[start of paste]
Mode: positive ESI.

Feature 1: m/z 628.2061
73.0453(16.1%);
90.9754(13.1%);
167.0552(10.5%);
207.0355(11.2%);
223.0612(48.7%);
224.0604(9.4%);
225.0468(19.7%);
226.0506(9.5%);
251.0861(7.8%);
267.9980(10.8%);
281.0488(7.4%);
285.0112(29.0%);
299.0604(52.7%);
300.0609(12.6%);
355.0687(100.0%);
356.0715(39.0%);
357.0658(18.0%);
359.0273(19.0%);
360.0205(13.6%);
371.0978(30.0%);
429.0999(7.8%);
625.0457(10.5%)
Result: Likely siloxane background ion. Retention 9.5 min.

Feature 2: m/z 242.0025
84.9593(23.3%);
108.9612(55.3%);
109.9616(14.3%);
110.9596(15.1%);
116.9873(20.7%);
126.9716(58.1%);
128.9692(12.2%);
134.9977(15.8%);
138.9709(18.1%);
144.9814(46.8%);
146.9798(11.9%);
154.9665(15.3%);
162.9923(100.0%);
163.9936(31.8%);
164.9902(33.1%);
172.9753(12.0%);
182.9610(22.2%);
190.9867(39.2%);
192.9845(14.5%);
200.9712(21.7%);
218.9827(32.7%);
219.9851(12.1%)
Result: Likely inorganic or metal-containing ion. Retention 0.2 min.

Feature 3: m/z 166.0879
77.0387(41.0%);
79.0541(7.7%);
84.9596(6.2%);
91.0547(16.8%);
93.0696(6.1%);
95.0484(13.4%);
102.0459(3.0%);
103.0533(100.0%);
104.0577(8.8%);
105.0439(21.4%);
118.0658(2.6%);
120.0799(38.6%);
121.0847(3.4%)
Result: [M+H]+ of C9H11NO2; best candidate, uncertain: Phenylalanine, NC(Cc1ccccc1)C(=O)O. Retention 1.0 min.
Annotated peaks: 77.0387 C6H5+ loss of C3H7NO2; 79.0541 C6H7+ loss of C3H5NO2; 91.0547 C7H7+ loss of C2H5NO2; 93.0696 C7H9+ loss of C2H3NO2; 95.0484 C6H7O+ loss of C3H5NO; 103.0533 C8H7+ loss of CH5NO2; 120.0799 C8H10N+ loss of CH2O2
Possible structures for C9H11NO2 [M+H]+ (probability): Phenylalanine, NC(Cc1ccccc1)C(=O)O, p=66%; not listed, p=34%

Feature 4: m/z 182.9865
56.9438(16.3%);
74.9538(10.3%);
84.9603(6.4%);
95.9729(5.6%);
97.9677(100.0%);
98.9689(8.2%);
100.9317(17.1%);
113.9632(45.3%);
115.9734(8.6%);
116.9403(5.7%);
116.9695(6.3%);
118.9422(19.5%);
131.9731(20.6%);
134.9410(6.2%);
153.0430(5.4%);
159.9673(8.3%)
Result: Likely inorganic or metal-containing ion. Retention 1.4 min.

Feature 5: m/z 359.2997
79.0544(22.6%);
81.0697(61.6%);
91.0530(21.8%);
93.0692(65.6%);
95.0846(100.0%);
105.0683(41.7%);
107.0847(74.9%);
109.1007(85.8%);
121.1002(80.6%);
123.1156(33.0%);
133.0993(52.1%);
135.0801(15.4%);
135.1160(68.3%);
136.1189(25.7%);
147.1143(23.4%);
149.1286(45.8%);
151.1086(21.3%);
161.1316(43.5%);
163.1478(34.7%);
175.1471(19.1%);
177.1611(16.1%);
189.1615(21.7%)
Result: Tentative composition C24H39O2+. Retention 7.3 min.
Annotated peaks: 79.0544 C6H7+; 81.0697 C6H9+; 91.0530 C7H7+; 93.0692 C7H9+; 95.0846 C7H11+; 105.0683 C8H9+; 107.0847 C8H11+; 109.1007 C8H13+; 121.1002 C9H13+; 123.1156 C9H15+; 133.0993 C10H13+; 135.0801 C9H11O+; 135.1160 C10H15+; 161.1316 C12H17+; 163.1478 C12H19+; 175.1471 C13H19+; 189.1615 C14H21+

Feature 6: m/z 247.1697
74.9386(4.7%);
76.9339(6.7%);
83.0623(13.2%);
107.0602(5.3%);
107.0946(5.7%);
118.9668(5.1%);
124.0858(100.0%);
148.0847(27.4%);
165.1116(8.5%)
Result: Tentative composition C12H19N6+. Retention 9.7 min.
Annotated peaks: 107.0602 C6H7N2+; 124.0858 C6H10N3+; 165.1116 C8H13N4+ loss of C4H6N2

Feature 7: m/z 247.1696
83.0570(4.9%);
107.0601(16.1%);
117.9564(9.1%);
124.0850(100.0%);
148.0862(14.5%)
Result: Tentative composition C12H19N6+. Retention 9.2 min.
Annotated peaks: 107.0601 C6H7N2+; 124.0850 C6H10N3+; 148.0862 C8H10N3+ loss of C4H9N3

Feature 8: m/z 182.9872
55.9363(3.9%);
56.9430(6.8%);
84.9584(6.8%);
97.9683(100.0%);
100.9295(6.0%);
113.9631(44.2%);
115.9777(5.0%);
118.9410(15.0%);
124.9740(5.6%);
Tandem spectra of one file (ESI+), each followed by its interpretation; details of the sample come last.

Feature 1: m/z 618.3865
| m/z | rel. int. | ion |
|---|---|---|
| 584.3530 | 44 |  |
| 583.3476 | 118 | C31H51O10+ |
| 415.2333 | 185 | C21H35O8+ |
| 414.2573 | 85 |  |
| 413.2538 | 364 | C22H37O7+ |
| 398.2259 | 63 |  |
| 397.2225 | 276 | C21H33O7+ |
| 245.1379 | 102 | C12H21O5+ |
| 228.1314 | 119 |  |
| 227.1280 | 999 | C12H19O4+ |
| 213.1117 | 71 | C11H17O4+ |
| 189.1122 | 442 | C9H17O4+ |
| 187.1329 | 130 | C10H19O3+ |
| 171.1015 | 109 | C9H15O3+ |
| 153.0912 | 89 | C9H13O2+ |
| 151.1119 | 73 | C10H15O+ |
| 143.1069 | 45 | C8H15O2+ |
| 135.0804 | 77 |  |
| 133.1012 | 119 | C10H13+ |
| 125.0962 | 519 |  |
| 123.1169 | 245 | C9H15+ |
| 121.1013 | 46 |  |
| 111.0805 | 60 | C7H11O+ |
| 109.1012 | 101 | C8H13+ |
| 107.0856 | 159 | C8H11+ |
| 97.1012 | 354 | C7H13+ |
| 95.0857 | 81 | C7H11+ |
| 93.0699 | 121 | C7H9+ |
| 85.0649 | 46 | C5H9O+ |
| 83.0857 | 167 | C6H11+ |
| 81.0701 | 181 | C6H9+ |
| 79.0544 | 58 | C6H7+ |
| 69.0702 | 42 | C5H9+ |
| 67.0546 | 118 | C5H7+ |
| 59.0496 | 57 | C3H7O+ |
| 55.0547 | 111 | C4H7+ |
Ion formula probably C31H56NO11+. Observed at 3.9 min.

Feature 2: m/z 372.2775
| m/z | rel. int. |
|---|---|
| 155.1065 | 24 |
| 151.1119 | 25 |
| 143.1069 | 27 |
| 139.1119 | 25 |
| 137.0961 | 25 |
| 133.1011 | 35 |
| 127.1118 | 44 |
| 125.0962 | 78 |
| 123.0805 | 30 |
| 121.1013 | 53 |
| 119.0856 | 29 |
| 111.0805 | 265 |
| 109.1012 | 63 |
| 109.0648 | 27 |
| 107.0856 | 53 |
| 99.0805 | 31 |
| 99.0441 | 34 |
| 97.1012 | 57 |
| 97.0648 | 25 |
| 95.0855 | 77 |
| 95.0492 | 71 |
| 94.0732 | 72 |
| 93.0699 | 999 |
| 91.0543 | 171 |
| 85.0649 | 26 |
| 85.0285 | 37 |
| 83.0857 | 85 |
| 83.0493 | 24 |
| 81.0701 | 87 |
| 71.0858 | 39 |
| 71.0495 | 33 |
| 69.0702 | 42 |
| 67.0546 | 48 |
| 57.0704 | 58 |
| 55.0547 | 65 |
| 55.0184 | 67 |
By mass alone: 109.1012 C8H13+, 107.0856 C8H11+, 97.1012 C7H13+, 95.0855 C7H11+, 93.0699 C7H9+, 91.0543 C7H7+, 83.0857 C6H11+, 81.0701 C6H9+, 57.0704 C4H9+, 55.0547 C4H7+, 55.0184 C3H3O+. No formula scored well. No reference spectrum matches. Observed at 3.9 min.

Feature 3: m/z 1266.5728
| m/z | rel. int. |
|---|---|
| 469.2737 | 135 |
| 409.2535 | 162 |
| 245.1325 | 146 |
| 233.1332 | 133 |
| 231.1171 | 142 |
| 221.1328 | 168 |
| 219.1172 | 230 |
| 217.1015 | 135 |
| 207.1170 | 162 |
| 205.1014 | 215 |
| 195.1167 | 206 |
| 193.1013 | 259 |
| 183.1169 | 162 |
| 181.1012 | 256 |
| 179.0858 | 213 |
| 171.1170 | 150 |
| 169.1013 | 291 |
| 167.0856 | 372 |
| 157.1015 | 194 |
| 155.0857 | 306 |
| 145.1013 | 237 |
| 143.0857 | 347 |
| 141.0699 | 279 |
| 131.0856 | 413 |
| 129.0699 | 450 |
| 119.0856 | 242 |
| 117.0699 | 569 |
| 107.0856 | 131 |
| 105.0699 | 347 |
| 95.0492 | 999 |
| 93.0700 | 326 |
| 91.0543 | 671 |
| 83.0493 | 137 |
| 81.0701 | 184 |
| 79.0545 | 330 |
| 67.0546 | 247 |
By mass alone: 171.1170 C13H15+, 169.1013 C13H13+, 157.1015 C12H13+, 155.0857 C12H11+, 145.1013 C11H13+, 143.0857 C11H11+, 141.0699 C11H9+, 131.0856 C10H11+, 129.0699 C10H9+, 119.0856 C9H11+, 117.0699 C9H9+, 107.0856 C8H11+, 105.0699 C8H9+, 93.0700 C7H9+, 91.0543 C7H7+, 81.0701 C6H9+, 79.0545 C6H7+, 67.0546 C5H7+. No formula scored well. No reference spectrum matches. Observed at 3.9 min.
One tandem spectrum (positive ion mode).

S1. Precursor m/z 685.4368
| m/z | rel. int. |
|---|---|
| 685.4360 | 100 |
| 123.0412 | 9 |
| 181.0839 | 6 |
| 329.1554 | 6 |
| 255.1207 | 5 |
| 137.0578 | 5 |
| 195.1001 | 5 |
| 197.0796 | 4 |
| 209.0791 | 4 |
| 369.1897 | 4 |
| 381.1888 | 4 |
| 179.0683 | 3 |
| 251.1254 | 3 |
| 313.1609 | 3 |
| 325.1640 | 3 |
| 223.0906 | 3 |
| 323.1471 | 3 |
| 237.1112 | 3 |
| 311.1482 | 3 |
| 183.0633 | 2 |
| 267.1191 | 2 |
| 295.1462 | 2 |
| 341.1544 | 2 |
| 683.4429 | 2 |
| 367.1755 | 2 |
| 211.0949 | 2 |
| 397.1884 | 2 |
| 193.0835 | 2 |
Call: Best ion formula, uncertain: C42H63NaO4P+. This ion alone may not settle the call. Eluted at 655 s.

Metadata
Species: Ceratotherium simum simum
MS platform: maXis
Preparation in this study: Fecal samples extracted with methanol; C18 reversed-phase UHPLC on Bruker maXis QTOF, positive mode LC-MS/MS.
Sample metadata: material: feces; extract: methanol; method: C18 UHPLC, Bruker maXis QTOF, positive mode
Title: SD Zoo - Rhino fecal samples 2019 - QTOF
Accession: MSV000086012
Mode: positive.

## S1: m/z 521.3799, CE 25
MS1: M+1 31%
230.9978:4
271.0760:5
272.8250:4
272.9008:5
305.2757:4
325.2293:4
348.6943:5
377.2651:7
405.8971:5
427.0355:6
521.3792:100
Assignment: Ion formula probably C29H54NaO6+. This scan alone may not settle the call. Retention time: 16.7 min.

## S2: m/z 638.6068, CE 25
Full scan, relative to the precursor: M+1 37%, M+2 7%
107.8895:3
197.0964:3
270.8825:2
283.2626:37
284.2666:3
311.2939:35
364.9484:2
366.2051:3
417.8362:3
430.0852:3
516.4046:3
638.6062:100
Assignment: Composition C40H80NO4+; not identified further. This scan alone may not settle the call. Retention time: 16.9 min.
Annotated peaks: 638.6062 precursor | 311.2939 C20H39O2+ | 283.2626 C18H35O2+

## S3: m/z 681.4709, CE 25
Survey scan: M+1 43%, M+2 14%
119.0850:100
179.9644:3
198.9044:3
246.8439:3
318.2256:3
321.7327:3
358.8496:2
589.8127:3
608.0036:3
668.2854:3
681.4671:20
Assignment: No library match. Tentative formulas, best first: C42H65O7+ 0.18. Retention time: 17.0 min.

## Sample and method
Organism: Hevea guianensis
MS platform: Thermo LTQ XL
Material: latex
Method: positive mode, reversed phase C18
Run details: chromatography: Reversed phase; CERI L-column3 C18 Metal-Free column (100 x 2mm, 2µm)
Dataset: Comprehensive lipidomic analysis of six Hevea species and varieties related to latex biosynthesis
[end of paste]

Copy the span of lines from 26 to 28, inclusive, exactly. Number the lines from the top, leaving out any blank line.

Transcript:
Feature 2: m/z 242.0025
84.9593(23.3%);
108.9612(55.3%);